I had this post in draft mode for while, and just today @Rfog asked me on Twitter about the speed (FPS) on the Hololens. So I’ve tweaked some post to comment as Hololens work Apps.
Let’s start from the beginning, Hololens has everything we can found for standard Windows 10 device:
- 579 grams
- Uses a micro USB port for charginf
- 2 to 3 battery hours
- 32-bit Intel chip
- 2GB RAM (with an additional 1GB of RAM for the HPU)
- 64GB Flash storage
- 2MP frontal camera
- Video recording at 30FPS – 720p
- Bluetooth 4.0 and Wifi
On the HPU, the best is to refer what was shared in The Register
HPU is a TSMC-fabricated 28nm coprocessor that has 24 Tensilica DSP cores. It has around 65 million logic gates, 8MB of SRAM, and an additional layer of 1GB of low-power DDR3 RAM. That RAM is separate to the 1GB that’s available for the Intel Atom Cherry Trail processor, and the HPU itself can handle around a trillion calculations per second.
Tom Warren, from The Verge, had exclusive access to a “piece by piece” of Hololens. If anyone is interested in more details, the following 2 minutes are essential.
By the way, after seeing this, there is no doubt that Hololens is a piece of art!
Hololens Holographic Features
And now let’s talk about some of the holographic capabilities of the device. One of the most frequent complaints is the small size of the FOV. FOV represents the Field of View, which is the point of view of the user. Here for each eye, we have a 720p resolution, or what is the same 1268 × 720.
The main difference when compared to other devices to Hololens complement dedicated to Virtual reality, is that this 2nd group of devices require work to a few 90FPS or more to make “realistic” experience. With less FPS are symptoms of dizziness, disconnection, etc.
The Hololens scenario is different. As the user sees reality through the lens he is alwasy connected to the reality; holograms are projected in the lens, so that’s why the device avoid these feelings of dizziness or lost of connection. And this is why it is possible to lower the FPS for Apps. Microsoft recommendation is that Apps in Hololens work at 60 fps. And here we must also understand a little how the Hololens to understand this concept.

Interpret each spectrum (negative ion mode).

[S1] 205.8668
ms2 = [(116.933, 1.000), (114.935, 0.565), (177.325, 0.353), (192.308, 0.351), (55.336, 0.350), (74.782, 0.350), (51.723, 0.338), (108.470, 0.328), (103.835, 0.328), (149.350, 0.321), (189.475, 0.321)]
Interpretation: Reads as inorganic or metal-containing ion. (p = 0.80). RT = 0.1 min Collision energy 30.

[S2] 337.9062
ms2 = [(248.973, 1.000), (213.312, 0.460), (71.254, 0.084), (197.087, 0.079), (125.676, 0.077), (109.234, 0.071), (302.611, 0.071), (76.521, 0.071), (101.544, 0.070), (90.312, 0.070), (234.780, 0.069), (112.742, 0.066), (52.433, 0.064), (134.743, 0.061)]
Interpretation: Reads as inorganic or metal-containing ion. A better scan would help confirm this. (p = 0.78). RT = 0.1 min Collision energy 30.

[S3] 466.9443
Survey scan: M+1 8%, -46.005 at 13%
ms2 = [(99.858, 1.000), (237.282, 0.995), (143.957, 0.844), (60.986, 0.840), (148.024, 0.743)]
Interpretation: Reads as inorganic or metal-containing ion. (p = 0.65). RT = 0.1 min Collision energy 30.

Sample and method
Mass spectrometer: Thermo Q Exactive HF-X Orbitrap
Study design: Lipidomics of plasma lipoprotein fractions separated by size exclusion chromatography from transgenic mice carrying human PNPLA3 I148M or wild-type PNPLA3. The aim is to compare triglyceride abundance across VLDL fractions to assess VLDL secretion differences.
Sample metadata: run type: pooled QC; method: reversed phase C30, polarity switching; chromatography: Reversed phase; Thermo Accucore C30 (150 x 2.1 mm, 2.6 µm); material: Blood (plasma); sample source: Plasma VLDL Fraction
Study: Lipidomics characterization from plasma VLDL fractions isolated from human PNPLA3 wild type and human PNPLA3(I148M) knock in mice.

HoloLens continuously calculates the position and orientation of the head of the user in relation to its surroundings. When an App begins to prepare the next frame to be projected, Hololens predicts where the user’s head will be in the future at the exact moment that the Frame will be displayed on the screens. Based on this prediction, the system calculates the view and projection for that Frame. Here is where the HPU comes into play, since it is responsible for all this work.
Holograms Interaction Distance
Another important detail is the distance which the holograms are projected / displayed. In the Design Guide and Principles for Mixed Reality (see references) we found a nice and very detailed explanation:
Interaction with holograms presents your best experience between 1.25 m and 5 m.
2 meters is the optimal distance, and the experience will degrade if we come up less than 1m. Less distance we will not see holograms, or see them “cut”. The design recommendations aim to use techniques of fading out or clipping in these scenarios.
Audio time ! This is a very powerful topic in Windows Holographic and not mentioned very often..
In HoloLens, there is an audio engine which completes the experience of mixed reality through the simulation of sound 3D by environmental simulations, distance and direction. This is known as SPATIAL SOUND
When we use Spatial Sound in an App, this locates us developers sounds in a 3 dimensions space all around the user that uses the Hololens. Sounds will then appear as if it came from real physical objects or holograms of mixed reality in a user environment. I personally think that the Spatial Sound helps to create a much more credible experience and immersive.
This is an interesting topic to read and learn. Analysing how much sound reaches our ears, our brain determines the distance and the address of the object emitting the sound. HRTF or Head Related Transfer Functions, allows you to simulate this interaction that characterizes as an ear receives sound from a point in space. Spatial Sound uses custom HRTFs to extend the mixed world holographic experience and simulate the sounds coming from different directions and distances.
Greetings @ Toronto